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Concerning new report warns that a public health crisis is claiming more and more lives: 'It's disheartening'

"[It's] not a distant threat to health; it's a current threat to health."

"[It's] not a distant threat to health; it's a current threat to health."

Photo Credit: iStock

In Pakistan, the climate crisis has already caused serious ramifications.

What's happening?

Around the world, intensifying heat waves, flooding, droughts, and diseases are harming vulnerable populations. Places like Pakistan are on the frontlines.

Last year, extreme rainfall submerged a third of the country, bringing lethal sickness in its wake. Malaria cases have surged, crops are failing, and dangerous heat leaves people nauseous and dizzy, reports The Washington Post.

"I have been a doctor here for two decades and such climate changes I have not seen before," said M. Moinuddin Siddiqui, medical director of a 350-bed hospital in central Sindh, Pakistan, per the Post. Siddiqui said the hospital's number of heatstroke patients increases by 20% every year, and that he treats heat-related high-grade fevers, vomiting, diarrhea, and related diseases such as gastroenteritis daily. "It's disheartening."

Why is this concerning?

Rising global temperatures fuel these threats. Parts of South Asia and the Middle East may soon swelter under humid heat so extreme that spending over 15 minutes in the sun risks illness even for healthy adults, the Post reports. By 2050, 1.3 billion people could face over a month per year of dangerous, inescapable heat.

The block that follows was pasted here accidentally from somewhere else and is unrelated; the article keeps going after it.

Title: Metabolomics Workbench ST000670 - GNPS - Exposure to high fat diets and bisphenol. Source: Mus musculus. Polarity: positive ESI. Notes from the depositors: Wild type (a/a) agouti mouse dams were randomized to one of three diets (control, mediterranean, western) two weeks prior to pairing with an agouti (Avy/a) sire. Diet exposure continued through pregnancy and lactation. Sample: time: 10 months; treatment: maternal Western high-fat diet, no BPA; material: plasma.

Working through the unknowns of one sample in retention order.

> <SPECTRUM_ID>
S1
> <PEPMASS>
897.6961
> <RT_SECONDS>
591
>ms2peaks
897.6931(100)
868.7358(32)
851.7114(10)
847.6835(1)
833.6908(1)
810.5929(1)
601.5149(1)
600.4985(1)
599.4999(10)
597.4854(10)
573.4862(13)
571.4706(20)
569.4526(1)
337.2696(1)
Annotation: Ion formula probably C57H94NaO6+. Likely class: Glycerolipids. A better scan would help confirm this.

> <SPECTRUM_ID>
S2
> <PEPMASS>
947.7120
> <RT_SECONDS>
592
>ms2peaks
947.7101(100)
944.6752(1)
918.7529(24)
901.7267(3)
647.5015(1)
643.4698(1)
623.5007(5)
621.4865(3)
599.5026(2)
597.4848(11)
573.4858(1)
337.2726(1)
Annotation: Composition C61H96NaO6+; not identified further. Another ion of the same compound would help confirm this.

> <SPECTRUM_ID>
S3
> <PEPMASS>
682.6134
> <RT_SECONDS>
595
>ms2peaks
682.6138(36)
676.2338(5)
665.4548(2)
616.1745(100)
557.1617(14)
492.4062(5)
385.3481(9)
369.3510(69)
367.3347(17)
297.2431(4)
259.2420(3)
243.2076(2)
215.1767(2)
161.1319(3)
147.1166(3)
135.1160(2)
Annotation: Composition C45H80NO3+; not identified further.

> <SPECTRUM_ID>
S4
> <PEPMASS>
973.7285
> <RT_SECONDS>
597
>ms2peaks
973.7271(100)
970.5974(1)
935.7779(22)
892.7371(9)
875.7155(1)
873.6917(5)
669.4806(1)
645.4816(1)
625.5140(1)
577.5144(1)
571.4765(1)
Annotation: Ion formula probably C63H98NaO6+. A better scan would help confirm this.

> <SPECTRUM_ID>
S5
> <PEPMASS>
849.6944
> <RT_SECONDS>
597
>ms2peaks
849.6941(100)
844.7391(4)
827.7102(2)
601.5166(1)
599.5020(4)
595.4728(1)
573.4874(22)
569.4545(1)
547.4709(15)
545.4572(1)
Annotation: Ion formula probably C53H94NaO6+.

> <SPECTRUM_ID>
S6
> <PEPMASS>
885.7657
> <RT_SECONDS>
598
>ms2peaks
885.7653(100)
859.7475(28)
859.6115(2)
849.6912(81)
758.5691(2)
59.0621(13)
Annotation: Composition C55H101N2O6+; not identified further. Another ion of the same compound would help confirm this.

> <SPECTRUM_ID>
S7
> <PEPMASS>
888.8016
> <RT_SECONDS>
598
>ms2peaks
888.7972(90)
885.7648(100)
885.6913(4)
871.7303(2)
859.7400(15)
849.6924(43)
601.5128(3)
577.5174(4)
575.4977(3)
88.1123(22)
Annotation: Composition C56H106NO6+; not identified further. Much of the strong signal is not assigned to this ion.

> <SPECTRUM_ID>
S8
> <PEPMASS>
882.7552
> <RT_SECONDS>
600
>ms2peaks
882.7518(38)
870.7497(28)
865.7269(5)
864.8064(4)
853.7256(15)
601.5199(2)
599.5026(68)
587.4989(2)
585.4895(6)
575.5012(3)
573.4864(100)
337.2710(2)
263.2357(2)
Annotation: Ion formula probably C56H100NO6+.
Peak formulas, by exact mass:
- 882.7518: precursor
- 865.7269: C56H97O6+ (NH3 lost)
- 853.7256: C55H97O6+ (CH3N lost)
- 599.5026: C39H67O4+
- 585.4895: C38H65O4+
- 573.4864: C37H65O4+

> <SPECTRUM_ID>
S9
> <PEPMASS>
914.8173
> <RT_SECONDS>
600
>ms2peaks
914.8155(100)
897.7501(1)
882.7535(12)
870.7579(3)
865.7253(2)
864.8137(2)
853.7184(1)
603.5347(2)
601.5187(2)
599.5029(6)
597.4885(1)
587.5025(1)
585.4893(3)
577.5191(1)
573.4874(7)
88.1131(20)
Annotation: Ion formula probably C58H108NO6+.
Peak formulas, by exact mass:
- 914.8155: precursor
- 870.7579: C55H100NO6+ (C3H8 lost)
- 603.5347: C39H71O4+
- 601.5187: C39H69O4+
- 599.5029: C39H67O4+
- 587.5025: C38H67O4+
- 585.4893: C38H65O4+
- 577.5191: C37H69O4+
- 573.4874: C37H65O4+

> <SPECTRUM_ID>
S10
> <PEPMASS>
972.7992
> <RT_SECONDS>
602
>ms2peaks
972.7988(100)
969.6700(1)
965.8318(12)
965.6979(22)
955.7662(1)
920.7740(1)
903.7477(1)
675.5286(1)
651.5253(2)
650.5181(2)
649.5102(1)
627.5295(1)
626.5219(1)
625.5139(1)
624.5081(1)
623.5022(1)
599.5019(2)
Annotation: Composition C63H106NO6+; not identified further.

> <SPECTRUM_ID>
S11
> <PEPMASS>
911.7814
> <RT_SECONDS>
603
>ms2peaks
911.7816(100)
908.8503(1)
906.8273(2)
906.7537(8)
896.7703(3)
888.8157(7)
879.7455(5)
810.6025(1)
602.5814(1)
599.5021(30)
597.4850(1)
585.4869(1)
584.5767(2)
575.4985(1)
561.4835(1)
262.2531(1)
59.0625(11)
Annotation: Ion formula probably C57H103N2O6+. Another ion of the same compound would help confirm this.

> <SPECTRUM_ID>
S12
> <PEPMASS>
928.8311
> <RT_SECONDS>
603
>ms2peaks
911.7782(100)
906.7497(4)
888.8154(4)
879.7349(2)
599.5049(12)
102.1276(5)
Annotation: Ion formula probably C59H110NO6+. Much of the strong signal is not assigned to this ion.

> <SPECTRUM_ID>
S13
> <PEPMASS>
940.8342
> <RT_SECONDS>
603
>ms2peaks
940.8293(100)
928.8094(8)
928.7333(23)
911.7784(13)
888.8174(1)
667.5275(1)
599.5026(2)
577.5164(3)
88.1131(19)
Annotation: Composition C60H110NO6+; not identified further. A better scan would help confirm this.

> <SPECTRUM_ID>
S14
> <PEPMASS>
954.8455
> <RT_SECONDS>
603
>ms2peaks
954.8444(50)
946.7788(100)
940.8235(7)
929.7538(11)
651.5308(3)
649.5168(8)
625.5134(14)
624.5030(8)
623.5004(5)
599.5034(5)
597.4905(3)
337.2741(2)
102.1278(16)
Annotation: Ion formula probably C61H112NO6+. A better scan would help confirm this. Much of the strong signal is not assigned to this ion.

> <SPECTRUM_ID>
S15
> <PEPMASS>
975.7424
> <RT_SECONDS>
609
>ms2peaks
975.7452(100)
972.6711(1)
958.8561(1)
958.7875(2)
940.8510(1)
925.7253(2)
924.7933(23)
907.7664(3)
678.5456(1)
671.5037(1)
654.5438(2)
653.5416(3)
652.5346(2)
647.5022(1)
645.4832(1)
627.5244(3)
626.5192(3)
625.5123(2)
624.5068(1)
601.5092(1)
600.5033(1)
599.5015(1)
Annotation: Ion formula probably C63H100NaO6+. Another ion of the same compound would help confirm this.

The number of heat-related deaths among people over 65 increased by 68% between 2017 and 2021 compared to between 2000 and 2004, according to The Lancet. Vulnerable people struggle most as malnutrition spikes and natural disasters destroy homes.

Kristie L. Ebi, a professor in the Center for Health and the Global Environment at the University of Washington, affirmed these statistics. 

"We can say now that people are dying from climate change, and that's a different kind of statement than we would have made before," she told the Post. "Climate change is not a distant threat to health; it's a current threat to health."

What's being done?

Many countries have pledged to curb pollution through international treaties, such as the United Nations' Paris Agreement. Meanwhile, Pakistan seeks aid to expand rural hospitals, move residents from floodplains, and improve water accessibility.

Individuals can also help, no matter where they are in the world. We can swap gas-guzzlers for electric vehicles, eat less meat, and drink from reusable bottles. Building a safe future is like being handed Lego blocks: our choices stack up.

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